Reviewed by Oct 05, 2020| Updated on
Binomial distribution's underlying assumptions are that for each trial, there is only one outcome, that each test has the same probability of success, and that each trial is mutually exclusive or independent of each other.
Binomial distribution, as opposed to continuous delivery, such as normal distribution, is a standard discrete distribution used in statistics.
Binomial distribution summarises the number of trials or observations when each trial has the same likelihood of a particular value being achieved. The binomial distribution determines the probability of a given amount of successful outcomes being observed in a specified number of trials.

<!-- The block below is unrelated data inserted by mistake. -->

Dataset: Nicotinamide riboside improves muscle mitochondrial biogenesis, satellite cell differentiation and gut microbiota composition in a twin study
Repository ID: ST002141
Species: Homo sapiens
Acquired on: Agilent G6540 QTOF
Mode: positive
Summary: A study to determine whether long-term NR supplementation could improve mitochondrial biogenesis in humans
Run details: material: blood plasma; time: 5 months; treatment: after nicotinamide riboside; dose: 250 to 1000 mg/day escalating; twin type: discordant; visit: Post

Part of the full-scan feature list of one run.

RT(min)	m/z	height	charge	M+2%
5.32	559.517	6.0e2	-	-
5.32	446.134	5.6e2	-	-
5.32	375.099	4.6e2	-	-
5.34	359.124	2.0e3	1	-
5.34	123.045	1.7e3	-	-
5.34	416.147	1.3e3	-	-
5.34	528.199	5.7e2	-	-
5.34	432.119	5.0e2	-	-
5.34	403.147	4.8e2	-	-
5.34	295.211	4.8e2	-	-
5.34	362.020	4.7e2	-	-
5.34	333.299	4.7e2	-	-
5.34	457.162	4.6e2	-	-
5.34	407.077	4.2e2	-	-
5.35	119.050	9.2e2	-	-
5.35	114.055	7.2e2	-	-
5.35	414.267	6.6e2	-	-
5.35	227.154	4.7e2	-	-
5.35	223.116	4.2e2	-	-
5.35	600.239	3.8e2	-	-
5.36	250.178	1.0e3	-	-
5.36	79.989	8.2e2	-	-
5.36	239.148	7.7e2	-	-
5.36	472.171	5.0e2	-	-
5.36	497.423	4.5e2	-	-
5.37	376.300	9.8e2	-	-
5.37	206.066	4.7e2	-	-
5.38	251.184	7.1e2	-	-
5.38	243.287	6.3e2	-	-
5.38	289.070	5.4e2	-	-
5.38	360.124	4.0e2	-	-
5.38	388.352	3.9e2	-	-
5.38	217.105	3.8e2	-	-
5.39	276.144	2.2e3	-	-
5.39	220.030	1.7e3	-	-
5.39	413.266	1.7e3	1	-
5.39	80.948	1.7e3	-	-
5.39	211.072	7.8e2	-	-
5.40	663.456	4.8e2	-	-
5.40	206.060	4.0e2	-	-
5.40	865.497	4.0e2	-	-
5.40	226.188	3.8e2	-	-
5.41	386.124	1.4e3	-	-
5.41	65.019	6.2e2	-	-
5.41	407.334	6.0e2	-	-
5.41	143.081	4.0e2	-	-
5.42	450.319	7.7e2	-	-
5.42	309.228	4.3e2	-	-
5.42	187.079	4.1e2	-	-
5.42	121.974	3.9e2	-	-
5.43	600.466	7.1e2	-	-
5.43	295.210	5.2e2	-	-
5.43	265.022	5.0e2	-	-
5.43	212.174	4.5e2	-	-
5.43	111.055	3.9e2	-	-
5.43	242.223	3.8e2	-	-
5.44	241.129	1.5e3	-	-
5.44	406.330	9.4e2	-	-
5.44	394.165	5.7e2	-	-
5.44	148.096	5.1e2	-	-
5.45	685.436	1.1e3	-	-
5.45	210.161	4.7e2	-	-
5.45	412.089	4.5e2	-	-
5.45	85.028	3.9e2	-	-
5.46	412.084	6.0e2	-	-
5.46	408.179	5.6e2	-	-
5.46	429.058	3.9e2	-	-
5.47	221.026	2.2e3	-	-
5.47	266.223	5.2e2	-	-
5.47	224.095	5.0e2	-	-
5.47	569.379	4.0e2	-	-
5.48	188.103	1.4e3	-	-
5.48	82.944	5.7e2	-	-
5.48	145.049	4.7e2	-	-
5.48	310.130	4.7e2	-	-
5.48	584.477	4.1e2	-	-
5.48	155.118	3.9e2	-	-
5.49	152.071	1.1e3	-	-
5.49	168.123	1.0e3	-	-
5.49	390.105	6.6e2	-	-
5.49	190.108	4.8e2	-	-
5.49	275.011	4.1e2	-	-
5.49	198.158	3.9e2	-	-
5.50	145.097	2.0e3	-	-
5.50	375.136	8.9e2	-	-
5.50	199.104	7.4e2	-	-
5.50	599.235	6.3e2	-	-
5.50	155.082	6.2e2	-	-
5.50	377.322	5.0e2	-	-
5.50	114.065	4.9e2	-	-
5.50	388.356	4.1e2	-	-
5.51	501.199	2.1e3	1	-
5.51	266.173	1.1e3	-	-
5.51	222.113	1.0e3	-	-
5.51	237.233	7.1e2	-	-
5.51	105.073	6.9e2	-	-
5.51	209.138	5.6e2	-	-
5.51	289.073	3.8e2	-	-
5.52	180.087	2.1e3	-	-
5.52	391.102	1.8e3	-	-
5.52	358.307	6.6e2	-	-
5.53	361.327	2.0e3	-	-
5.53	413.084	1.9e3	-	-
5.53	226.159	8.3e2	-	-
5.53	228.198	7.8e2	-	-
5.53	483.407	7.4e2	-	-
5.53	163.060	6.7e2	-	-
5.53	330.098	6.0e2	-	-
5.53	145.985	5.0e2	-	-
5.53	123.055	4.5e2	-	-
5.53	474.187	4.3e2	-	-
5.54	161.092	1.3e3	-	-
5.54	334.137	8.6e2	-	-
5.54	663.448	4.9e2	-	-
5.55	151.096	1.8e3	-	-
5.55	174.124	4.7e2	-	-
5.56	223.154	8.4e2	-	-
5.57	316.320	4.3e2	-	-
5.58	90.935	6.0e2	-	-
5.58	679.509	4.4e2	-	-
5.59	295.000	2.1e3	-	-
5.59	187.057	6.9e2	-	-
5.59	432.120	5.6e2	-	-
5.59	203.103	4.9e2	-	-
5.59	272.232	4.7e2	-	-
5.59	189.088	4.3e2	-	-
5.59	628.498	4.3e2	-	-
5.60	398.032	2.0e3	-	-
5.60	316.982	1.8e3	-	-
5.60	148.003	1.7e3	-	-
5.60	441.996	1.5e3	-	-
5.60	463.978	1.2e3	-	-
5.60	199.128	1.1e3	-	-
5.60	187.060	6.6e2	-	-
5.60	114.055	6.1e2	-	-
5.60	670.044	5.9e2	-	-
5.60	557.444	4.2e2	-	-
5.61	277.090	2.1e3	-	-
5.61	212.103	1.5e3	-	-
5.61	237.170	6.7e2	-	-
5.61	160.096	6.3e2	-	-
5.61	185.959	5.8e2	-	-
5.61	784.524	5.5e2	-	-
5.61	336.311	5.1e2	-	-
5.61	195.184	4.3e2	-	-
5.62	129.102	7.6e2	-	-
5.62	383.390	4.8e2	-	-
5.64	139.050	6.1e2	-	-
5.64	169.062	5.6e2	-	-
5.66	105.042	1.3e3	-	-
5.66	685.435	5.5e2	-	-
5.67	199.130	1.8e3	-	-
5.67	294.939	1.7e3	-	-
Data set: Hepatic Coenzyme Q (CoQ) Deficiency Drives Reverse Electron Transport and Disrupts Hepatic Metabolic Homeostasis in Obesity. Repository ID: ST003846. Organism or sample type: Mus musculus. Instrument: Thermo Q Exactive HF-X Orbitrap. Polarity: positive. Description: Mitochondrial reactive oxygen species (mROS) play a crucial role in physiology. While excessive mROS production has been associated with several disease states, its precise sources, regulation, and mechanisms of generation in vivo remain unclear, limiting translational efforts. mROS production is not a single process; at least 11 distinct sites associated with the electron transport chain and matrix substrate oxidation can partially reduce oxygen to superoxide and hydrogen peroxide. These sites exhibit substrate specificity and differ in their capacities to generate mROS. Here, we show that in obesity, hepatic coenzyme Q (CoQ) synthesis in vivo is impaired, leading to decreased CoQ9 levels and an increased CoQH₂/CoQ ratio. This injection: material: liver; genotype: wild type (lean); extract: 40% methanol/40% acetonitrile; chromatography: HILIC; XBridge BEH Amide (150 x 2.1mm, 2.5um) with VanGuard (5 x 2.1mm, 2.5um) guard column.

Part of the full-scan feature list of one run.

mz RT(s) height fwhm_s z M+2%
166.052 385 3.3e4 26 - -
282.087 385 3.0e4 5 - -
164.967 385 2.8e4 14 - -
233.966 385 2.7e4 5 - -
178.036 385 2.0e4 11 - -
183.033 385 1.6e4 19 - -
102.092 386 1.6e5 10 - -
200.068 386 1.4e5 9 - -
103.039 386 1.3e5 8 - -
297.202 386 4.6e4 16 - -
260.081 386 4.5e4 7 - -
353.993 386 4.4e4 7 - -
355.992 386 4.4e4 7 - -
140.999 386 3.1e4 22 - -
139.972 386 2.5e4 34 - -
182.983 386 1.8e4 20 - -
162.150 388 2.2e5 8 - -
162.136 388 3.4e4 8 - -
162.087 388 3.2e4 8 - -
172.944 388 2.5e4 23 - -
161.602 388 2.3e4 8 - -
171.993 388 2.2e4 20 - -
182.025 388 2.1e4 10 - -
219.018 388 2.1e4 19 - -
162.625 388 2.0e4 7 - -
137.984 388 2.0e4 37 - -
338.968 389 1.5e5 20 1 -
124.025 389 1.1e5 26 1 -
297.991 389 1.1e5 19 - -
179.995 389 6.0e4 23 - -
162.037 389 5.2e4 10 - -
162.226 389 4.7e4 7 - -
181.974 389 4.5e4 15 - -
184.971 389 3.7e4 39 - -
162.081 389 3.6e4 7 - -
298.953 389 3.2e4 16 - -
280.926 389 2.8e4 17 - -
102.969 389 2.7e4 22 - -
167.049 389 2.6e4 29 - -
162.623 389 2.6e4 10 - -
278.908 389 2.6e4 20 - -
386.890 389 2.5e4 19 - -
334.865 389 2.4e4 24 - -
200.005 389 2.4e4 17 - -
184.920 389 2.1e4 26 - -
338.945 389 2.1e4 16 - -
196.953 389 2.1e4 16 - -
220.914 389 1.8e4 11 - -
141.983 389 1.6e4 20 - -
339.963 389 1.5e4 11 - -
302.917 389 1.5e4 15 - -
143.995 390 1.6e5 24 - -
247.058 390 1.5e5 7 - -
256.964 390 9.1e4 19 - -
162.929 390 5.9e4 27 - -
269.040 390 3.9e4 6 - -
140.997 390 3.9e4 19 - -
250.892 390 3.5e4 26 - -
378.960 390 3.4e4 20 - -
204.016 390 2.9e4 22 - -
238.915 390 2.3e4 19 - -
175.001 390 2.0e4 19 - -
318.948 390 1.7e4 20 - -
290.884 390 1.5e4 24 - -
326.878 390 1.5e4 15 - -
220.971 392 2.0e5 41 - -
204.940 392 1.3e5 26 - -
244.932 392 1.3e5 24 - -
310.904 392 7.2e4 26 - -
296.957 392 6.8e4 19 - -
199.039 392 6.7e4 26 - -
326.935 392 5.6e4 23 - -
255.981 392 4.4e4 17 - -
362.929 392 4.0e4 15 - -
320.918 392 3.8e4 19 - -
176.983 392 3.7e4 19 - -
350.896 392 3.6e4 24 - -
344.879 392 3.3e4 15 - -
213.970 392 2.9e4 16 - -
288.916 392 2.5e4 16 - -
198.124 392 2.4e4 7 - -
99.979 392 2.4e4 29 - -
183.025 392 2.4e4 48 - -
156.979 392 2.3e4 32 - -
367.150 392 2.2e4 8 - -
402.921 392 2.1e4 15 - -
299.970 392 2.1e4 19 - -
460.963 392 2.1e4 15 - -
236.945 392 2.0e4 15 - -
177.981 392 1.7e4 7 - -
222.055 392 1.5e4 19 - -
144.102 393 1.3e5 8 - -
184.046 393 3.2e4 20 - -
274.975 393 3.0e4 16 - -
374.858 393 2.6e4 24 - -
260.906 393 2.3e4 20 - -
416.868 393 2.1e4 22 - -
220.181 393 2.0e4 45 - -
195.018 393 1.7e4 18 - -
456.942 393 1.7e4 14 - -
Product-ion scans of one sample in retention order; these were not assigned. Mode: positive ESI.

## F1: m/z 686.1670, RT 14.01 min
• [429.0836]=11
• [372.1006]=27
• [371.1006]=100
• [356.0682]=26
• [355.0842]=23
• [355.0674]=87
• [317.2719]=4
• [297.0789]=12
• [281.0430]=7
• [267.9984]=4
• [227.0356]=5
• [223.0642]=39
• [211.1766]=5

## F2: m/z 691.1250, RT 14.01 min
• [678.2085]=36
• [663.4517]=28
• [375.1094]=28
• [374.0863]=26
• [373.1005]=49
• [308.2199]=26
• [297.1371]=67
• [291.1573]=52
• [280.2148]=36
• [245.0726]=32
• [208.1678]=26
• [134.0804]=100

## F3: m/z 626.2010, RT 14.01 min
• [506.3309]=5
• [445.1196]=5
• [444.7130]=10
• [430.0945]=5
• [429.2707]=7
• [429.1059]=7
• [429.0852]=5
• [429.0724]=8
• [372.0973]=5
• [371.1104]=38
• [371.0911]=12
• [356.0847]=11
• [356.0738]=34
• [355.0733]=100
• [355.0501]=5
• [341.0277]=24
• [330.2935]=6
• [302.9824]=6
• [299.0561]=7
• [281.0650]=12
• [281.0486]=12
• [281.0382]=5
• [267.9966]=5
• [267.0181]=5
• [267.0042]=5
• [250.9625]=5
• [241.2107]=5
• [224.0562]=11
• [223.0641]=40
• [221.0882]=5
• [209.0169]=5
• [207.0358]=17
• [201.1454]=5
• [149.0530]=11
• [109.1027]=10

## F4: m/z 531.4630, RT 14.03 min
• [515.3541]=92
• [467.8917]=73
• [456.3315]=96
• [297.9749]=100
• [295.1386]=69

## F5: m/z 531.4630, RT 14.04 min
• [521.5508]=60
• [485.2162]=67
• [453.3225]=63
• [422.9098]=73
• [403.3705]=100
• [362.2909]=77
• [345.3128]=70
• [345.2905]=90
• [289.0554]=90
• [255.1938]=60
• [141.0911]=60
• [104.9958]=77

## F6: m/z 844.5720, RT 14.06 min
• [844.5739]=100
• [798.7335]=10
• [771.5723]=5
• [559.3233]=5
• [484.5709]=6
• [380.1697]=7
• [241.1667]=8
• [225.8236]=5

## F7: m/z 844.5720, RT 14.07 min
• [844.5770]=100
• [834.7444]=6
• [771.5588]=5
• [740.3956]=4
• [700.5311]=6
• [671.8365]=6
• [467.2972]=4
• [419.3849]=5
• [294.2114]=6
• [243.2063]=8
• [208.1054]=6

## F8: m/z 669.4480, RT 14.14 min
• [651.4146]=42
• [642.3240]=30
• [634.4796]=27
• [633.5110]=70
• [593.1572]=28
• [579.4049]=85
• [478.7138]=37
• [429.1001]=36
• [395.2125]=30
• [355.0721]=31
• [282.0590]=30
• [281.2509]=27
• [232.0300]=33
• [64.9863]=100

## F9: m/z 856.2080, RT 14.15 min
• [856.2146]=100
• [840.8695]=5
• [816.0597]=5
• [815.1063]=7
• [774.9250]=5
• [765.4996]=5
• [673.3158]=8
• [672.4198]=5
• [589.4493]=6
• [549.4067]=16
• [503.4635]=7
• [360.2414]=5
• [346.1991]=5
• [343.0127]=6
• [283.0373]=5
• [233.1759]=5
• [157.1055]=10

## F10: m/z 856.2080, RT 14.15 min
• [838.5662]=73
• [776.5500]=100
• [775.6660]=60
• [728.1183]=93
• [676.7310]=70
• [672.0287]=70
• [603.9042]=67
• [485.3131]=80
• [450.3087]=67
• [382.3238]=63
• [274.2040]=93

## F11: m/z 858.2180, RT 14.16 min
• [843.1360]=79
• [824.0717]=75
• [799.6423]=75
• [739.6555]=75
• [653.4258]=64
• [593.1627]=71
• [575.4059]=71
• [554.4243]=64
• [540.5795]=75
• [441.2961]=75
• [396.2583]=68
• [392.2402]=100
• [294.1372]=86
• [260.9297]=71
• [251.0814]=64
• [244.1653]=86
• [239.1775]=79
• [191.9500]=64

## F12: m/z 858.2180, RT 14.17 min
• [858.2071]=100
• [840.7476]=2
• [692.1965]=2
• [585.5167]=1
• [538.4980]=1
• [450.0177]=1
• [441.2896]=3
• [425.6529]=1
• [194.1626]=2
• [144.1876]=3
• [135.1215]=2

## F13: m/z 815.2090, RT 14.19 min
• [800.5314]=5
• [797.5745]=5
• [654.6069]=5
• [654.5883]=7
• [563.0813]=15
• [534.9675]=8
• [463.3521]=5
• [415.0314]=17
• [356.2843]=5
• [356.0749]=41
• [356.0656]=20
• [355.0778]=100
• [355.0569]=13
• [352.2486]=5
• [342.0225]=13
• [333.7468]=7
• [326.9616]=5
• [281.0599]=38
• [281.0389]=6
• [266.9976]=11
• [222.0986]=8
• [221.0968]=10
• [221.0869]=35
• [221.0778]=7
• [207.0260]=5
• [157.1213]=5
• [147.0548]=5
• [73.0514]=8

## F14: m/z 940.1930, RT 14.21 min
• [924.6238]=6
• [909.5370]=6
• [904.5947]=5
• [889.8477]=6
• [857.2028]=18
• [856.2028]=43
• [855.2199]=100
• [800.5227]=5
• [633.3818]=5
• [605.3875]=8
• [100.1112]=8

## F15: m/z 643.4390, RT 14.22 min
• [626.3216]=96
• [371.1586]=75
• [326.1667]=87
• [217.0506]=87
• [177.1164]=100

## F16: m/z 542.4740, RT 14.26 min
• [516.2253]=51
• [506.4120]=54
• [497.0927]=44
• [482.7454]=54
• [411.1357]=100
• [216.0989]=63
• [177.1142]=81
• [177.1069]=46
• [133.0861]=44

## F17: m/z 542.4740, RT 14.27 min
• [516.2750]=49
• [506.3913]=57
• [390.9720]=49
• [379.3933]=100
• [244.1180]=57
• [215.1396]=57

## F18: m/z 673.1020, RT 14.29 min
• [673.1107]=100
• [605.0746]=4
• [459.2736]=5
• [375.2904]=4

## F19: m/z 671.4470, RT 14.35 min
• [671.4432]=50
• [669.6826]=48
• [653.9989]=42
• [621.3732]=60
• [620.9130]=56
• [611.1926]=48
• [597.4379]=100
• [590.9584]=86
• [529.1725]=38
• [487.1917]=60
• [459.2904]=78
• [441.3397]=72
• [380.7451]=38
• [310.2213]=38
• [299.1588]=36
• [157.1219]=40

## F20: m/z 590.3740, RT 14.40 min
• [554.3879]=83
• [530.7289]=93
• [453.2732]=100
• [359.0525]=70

A binomial distribution's expected value, or mean, is calculated by multiplying the number of trials by the probability of success. For example, in 100 trials, the expected number of heads is 50, or (100 * 0.5).
Another typical example of a binomial distribution is the estimation of chances of success in basketball for a free-throw shooter where 1 = a basket is made and 0 = a miss.
The binomial distribution is calculated by multiplying the likelihood of success raised to the power of the number of successes and the possibility of failure raised to the power of difference between the number of successes and number of tests. Multiply the product, then, by combining the number of trials with the number of successes.